In today’s blog post we are diving deep into the ebbs and flows of the three-hour Montessori work cycle. Once the children settle into their day, you can see them with a sense of happiness and satisfaction absorbed in their work. There is a productive hum in the studio. Then, about an hour into the morning work cycle, there is a noticeable rise in movement and voices, and it appears the children begin to lose interest in their work. Dr. Maria Montessori termed this natural restlessness as “False Fatigue”.
She further observed that this period lasts for about 20 minutes and the children used this time to get to the next level of their work, to find their focus and concentration in their own time. Dr. Montessori explained this phenomenon as the child searching for their “maximum interest.” She went on to explain that this period of “false fatigue” is necessary for the child to get absorbed in more challenging work in the studio.
Consider false fatigue in the same way you would take a break for fresh air, or to stand up and get away from your desk. The child experiences the same “mental” need, the need for a reset so they may get back to properly concentrating on their work again.
As guides, we are trained to observe and stay back and put our full faith in the child and the Montessori environment. When the guides step back and avoid disrupting the period of false fatigue, the children have the opportunity to return to their work with more focus and concentration than the prior period.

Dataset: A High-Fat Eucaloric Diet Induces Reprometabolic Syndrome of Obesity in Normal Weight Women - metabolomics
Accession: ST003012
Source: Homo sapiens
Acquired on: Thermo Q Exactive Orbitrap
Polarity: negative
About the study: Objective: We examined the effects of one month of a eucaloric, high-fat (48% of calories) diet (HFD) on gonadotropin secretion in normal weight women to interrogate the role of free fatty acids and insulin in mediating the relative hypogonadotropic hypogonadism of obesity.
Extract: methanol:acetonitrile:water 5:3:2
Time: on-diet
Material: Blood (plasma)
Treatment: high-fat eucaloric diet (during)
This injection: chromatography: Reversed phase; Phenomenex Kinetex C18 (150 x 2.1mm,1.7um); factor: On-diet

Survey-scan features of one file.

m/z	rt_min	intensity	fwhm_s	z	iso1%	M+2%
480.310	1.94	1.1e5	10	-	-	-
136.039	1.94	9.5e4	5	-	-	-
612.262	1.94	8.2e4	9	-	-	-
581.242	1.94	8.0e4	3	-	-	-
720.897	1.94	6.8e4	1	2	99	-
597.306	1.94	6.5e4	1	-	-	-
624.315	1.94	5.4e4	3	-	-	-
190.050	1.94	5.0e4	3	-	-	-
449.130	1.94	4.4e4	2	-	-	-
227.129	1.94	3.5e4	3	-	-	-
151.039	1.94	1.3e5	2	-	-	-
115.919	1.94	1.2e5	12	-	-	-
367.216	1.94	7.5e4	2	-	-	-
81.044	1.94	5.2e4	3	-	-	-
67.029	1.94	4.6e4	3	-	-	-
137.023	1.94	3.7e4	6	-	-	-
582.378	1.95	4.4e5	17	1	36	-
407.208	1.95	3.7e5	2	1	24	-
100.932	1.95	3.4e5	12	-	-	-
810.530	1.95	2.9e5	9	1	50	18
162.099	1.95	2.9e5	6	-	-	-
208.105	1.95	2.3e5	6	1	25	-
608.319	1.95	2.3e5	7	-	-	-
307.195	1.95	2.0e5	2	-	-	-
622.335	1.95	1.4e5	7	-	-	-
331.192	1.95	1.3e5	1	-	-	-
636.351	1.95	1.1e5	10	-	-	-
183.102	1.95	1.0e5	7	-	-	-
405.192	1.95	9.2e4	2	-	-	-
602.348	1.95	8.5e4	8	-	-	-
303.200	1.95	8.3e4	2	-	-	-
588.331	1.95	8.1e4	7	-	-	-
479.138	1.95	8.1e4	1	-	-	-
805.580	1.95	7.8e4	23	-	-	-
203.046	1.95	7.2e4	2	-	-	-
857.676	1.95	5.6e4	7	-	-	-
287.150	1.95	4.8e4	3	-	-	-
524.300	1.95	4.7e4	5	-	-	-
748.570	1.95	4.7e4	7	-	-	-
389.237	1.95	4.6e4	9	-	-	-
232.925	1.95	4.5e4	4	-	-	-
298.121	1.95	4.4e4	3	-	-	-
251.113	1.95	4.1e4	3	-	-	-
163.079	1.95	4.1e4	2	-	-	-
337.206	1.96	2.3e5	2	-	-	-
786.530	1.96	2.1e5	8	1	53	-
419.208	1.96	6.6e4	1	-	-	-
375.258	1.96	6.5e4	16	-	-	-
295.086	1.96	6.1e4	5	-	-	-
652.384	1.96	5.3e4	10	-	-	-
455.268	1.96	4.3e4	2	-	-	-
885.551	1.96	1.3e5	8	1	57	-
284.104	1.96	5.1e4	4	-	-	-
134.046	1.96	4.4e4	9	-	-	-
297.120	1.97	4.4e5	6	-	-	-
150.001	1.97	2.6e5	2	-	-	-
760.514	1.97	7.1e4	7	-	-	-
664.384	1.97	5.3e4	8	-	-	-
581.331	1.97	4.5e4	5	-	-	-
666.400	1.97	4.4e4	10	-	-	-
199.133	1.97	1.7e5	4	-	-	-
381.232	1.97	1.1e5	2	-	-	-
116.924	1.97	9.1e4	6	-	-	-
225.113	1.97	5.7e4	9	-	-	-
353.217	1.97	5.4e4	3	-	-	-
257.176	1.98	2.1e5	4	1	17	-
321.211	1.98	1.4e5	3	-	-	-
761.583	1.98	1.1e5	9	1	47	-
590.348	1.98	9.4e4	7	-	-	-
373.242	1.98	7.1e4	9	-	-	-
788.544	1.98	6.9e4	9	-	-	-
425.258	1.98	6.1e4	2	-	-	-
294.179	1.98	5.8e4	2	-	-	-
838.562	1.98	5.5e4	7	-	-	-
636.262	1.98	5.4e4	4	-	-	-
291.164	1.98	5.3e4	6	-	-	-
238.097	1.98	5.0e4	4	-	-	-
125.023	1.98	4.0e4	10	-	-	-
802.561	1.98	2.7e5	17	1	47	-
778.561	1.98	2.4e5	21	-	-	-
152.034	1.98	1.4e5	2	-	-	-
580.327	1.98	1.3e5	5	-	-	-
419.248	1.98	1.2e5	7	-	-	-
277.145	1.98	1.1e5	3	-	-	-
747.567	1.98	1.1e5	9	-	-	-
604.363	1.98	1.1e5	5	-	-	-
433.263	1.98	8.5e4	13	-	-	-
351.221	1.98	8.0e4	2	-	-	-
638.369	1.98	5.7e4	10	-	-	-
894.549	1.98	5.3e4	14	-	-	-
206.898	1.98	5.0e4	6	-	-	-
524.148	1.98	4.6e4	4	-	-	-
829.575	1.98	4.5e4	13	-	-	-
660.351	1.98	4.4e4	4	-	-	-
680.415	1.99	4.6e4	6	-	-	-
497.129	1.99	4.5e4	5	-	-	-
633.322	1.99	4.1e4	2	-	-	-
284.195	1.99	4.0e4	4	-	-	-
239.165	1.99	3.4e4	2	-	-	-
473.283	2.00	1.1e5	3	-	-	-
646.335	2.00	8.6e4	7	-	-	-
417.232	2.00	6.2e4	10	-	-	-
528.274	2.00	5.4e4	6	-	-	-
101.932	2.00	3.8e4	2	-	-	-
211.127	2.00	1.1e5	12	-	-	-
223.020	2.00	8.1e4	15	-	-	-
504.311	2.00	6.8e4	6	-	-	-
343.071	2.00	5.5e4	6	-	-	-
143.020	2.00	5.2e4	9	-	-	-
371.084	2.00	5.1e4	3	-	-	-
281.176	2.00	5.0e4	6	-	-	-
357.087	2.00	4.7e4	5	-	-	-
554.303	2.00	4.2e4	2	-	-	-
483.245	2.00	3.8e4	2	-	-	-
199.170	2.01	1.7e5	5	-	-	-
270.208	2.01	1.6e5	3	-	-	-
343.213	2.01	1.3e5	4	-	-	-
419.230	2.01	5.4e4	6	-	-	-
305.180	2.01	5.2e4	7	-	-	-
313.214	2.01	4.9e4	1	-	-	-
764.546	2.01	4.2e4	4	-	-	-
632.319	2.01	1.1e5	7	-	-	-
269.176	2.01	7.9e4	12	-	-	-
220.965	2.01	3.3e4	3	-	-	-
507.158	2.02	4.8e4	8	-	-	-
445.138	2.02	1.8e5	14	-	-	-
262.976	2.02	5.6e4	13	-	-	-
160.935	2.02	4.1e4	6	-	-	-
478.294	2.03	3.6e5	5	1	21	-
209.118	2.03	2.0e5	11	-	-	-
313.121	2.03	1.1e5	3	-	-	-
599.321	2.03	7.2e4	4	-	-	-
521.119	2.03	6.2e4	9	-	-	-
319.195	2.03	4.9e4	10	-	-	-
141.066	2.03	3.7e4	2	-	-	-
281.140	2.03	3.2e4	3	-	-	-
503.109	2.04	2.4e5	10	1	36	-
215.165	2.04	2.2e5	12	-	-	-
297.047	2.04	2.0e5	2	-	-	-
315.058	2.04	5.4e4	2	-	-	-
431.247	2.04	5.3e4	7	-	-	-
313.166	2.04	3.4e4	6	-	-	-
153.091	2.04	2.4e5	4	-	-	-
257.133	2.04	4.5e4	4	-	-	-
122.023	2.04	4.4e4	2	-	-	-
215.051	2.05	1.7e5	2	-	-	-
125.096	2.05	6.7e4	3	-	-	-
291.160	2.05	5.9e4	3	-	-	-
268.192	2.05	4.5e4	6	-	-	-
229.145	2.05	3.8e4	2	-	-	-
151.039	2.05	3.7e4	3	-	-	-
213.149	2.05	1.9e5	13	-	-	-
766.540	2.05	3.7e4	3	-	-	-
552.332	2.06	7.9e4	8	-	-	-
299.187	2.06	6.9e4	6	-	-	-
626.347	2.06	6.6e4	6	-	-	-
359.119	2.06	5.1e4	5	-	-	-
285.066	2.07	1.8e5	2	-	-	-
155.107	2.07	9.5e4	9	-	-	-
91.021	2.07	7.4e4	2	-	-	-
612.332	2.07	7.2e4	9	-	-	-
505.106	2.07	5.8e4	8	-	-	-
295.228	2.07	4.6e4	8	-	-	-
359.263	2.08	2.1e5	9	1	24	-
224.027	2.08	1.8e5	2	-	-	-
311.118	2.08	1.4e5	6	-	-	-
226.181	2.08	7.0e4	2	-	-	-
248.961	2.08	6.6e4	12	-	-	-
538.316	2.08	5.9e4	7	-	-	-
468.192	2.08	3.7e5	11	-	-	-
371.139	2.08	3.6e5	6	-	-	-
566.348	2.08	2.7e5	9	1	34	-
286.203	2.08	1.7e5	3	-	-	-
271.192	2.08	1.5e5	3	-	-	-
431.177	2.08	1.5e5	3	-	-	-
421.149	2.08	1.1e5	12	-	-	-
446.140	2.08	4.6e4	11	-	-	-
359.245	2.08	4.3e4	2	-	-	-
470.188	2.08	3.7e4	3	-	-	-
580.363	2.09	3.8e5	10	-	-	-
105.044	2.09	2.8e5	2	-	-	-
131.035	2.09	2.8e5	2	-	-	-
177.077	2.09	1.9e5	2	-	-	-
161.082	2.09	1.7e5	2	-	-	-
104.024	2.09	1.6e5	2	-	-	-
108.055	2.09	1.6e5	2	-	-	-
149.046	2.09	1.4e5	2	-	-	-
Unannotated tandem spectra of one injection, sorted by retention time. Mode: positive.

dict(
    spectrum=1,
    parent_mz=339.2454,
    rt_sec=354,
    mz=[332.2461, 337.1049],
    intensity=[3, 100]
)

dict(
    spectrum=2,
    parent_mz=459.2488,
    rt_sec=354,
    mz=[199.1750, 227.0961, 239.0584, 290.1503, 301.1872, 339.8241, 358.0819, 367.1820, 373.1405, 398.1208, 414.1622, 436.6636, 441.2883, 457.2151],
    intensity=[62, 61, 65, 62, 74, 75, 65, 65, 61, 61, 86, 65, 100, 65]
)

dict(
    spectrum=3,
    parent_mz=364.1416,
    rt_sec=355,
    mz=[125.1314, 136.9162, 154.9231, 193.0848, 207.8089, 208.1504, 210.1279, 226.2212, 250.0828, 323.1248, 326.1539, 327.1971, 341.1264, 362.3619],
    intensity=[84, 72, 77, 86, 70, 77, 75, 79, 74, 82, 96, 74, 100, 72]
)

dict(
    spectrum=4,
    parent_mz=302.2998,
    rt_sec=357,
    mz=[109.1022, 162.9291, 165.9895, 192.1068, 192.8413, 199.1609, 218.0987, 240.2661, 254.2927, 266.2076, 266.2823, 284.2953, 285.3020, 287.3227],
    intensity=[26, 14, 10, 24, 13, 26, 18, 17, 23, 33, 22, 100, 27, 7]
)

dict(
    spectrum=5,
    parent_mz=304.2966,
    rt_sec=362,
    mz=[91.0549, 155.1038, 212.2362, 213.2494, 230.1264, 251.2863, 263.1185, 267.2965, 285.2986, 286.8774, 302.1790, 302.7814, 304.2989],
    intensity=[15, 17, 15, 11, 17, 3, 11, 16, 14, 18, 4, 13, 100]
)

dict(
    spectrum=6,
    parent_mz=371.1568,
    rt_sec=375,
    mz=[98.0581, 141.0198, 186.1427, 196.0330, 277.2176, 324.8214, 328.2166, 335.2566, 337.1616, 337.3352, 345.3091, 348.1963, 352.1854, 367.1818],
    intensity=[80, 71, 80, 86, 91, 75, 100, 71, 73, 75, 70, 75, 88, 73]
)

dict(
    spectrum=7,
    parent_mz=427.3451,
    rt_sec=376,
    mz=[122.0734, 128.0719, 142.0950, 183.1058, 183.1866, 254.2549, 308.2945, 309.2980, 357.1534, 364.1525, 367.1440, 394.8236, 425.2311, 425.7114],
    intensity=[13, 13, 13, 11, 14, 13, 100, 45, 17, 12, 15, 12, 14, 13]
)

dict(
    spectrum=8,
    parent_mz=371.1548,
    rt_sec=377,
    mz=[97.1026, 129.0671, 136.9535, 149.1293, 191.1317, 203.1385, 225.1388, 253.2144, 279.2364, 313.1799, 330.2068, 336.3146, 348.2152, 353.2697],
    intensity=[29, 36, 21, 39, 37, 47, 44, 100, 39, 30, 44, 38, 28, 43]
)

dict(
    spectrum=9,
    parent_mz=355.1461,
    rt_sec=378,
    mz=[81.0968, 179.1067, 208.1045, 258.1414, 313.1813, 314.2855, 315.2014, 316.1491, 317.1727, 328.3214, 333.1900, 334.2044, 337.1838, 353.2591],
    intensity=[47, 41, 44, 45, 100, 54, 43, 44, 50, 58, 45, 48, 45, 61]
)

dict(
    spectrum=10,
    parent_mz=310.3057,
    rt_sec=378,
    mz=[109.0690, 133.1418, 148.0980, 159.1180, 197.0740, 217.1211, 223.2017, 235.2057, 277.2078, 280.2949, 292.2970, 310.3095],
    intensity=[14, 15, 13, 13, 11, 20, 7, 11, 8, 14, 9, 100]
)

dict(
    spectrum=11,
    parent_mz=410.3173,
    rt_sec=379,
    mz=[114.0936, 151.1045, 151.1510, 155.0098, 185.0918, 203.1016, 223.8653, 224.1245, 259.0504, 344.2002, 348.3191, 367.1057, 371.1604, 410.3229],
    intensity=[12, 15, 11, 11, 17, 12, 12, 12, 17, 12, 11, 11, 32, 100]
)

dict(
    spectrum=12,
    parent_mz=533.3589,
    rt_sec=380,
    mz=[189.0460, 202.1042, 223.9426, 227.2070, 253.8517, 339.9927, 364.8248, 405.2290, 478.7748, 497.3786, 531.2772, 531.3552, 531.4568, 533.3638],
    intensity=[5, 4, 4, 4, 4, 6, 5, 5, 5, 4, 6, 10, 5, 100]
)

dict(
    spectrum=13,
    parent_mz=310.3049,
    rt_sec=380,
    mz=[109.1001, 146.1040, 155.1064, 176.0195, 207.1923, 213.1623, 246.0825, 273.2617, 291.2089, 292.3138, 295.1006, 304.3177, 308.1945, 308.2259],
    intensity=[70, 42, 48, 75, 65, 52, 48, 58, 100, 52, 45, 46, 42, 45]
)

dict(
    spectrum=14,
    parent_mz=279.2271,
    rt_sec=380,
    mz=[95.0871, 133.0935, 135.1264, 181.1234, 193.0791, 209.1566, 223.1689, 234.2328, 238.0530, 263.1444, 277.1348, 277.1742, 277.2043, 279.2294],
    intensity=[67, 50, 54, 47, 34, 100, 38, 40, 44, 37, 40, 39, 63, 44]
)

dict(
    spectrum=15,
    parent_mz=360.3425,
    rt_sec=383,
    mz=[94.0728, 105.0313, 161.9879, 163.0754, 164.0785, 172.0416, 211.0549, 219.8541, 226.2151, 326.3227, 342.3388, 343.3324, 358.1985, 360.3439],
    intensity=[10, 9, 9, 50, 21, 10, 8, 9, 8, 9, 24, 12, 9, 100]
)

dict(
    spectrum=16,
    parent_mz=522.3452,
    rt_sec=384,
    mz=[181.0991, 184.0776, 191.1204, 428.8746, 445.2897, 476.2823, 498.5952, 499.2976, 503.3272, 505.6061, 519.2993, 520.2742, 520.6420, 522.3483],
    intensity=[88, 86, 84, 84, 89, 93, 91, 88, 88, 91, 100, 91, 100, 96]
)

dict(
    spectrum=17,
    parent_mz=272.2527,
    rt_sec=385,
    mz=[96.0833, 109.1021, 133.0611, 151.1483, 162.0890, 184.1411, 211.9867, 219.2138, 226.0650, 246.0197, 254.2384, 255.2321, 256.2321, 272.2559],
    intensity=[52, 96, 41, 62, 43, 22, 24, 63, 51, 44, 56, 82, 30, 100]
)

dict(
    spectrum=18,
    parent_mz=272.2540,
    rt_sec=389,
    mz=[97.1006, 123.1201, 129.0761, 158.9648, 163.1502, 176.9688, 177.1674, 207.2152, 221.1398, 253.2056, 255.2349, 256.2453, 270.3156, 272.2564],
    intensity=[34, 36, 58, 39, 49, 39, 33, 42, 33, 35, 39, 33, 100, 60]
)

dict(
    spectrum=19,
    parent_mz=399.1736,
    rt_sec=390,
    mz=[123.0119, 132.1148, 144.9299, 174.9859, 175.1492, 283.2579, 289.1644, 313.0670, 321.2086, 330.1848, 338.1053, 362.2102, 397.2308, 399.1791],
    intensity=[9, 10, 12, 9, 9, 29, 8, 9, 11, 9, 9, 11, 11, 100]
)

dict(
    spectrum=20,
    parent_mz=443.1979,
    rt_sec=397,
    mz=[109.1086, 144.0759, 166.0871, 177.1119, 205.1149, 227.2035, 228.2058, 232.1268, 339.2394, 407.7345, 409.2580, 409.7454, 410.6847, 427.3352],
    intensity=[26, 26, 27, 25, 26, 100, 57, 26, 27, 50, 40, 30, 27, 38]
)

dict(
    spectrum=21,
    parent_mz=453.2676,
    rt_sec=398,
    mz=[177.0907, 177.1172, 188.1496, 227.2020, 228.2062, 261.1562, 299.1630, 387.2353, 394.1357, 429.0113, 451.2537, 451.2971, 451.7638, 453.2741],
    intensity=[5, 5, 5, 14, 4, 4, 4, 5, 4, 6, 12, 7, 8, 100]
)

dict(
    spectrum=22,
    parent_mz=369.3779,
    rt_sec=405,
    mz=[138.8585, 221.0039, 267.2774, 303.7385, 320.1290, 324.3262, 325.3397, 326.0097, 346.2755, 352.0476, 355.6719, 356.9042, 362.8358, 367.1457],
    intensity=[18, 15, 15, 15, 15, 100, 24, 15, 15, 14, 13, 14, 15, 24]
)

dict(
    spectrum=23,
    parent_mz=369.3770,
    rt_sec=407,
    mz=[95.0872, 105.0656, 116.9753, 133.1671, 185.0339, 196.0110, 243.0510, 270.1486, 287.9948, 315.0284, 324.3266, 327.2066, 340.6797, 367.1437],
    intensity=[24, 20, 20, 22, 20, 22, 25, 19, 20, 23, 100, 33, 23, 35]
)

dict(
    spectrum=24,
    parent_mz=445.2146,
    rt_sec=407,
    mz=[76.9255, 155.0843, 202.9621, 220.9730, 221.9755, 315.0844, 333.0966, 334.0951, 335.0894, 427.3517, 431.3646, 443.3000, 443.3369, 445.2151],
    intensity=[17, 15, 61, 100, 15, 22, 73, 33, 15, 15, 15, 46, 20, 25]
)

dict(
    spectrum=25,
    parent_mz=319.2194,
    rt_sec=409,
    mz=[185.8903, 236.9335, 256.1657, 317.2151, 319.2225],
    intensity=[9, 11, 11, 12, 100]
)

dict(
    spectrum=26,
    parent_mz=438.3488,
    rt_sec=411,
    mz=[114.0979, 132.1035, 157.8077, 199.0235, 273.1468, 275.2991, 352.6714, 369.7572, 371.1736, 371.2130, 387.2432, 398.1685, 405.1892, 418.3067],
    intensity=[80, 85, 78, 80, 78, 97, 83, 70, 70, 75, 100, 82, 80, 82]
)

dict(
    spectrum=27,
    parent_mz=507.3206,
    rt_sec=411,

It is part of our inner work (takes so much practice) to not work on mitigating the restlessness. A Montessori Musing Place writes: “By anxiously stepping in and ‘managing’ at this point, teachers (guides) replace the child’s will with their own.” That observation sums up the impact of “doing something” about false fatigue. Interfering may actually make the period of false fatigue last longer.
“Work chosen by the children, and carried out without interference, has its own laws. It has a beginning and ending like a day, and it must be allowed to come full circle.” ~ E.M. Standing, Maria Montessori: Her Life and Work